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Hubei reports nearly 15,000 new COVID-19 cases with new method of diagnosis

Hubei reports nearly 15,000 new COVID-19 cases with new method of diagnosis

People dressed in protective clothes disinfect an area in Wuhan, in Hubei province on Jan 30, 2020. (Photo: AFP/Hector Retamal)

BEIJING: China's Hubei province on Thursday (Feb 13) reported a sharp rise in confirmed coronavirus cases and a surge in the death toll after the adoption of new methodology for diagnosis, health officials said.

The death toll leapt by a record 242, more than double the prior provincial daily record of 103 set on Monday, , while the number of new cases soared by 14,840 - also a daily record - to a total of 48,206 cases in Hubei.

Health officials in the province, the epicentre of the epidemic, said they had started including people diagnosed using the new methods from Thursday. Excluding cases confirmed using the new methods, the number of new cases rose by only 1,508, the official data showed.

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The provincial health commission said last week that it would begin recognising computerised tomography (CT) scan results as confirmation of infections, allowing hospitals to isolate patients more quickly.

It also said it had revised its old data and previous assessments of suspected cases.

Hubei health commission said the change would mean patients could get treatment "as early as possible" and be "consistent" with the classification used in other provinces.

It said it had made the change "as our understanding of pneumonia caused by the new coronavirus deepens, and as we accumulate experience in diagnosis and treatment".

In a update on Wednesday afternoon, the toll across China went up by 254 from the previous day to reach 1,367 deaths, with 15,152 new infections bringing the total to 59,805.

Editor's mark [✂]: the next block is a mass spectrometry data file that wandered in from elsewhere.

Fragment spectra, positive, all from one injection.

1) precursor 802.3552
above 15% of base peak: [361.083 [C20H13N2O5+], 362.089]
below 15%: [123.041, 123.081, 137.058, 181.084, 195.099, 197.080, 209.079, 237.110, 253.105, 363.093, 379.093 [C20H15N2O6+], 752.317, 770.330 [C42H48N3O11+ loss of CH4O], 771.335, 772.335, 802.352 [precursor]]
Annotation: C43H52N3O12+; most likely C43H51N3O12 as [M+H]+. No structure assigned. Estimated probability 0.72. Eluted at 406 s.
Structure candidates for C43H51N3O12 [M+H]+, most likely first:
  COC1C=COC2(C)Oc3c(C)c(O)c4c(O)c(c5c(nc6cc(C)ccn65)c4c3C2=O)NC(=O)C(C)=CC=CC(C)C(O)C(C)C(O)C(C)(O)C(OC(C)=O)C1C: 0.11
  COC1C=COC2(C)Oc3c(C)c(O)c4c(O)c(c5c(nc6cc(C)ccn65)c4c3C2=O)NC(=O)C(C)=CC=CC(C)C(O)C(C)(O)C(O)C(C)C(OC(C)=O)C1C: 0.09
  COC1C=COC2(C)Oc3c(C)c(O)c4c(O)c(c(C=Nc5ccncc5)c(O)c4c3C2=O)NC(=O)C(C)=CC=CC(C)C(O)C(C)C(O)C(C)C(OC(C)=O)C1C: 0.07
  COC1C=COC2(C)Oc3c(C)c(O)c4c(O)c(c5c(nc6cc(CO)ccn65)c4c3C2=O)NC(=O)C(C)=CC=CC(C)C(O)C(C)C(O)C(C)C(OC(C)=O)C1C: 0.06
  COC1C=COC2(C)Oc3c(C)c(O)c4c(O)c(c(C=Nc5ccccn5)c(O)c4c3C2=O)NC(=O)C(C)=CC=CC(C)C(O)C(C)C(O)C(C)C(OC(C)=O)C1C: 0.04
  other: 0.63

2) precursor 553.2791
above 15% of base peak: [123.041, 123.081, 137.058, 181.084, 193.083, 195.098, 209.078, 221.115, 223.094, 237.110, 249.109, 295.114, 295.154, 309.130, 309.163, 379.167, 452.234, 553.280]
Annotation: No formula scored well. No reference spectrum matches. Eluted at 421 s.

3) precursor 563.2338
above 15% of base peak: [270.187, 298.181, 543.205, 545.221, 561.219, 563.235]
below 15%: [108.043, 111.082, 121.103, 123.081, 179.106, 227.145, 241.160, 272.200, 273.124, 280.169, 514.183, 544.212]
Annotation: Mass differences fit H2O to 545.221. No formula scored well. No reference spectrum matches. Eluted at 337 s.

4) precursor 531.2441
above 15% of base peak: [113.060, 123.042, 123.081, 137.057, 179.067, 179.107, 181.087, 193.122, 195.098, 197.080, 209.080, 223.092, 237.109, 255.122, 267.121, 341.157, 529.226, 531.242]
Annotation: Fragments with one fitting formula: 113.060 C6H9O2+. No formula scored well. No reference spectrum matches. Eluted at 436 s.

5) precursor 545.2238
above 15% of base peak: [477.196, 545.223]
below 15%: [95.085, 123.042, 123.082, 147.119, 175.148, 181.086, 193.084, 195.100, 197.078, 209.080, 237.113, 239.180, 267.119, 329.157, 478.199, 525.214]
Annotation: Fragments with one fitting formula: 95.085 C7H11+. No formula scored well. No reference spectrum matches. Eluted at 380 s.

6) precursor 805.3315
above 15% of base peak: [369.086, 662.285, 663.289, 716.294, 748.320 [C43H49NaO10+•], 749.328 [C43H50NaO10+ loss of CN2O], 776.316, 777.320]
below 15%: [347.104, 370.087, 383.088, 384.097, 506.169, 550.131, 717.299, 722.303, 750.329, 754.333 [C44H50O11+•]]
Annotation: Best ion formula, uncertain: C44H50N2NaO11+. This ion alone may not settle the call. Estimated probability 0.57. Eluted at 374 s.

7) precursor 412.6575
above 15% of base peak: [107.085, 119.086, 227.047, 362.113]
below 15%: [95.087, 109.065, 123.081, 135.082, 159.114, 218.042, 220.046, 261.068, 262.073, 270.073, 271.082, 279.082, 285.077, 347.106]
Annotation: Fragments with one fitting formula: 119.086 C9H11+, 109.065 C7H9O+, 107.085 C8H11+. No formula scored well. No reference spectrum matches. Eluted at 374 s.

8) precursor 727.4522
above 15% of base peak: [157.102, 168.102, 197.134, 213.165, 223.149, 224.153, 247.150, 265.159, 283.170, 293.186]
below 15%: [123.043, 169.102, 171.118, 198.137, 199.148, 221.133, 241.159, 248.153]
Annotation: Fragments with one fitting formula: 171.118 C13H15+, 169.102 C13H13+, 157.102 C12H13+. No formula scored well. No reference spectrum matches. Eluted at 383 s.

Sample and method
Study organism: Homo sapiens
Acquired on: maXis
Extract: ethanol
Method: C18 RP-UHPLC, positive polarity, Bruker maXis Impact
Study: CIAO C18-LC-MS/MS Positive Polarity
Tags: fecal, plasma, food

The number of COVID-19 coronavirus cases as of Thursday (Feb 13).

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Experts questioned the change, with Victor Shih, a specialist in Chinese politics at the School of Global Policy & Strategy at UC San Diego, saying the sudden jump in new cases raises questions about China's commitment to transparency.

"The adjustment of the data today proved without doubt that they have had two sets of numbers for confirmed infected all along," he said. "If that were not the case, the government could not have added so many new cases in one day.

"A very disturbing aspect of today’s new numbers is that the vast majority of new cases accrued to Wuhan, but what if the rest of Hubei province still did not adjust their reporting methods?"

Volunteers in protective suits help a man with registration at a checkpoint of a residential compound, following the outbreak of the novel coronavirus in Wuhan, Hubei province, China February 9, 2020. Picture taken February 9, 2020. China Daily via REUTERS

Hubei had previously only allowed infection to be confirmed by RNA tests, which can take days to process and delay treatment. RNA, or ribonucleic acid, carries genetic information allowing for identification of organisms like viruses.

Using CT scans that reveal lung infection would help patients receive treatment as soon as possible and improve their chances of recovery, the commission said.

It could also lead to a spike in the death toll, according to Raina McIntyre, head of biosecurity research at the Kirby Institute at the University of New South Wales in Sydney.

"Presumably, there are deaths which occurred in people who did not have a lab diagnosis but did have a CT. It is important that these also be counted," she told Reuters.

She said the numbers could all be revised retrospectively from December, and it now depended on whether the more severely ill patients were confirmed by lab diagnoses and therefore included in the original numbers. If many of them were diagnosed using the newly included CT method and only now added to the total number of cases, then the death rate could rise.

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"I think the new category 'positive test' (which is different from 'confirmed case') is more likely to reflect asymptomatic cases. Ideally these should be reported too, or we do not get a complete picture," said McIntyre.

A shortage of RNA test kits in Hubei's capital Wuhan, where the virus is believed to have originated, has been a problem and may have delayed patients from being properly diagnosed and treated, contributing to the spread of the virus in the early days of the outbreak.

China has placed around 56 million people in virtual quarantine in Hubei since late last month and restricted movements of millions more in cities far from the epicentre in an unprecedented effort to contain the virus.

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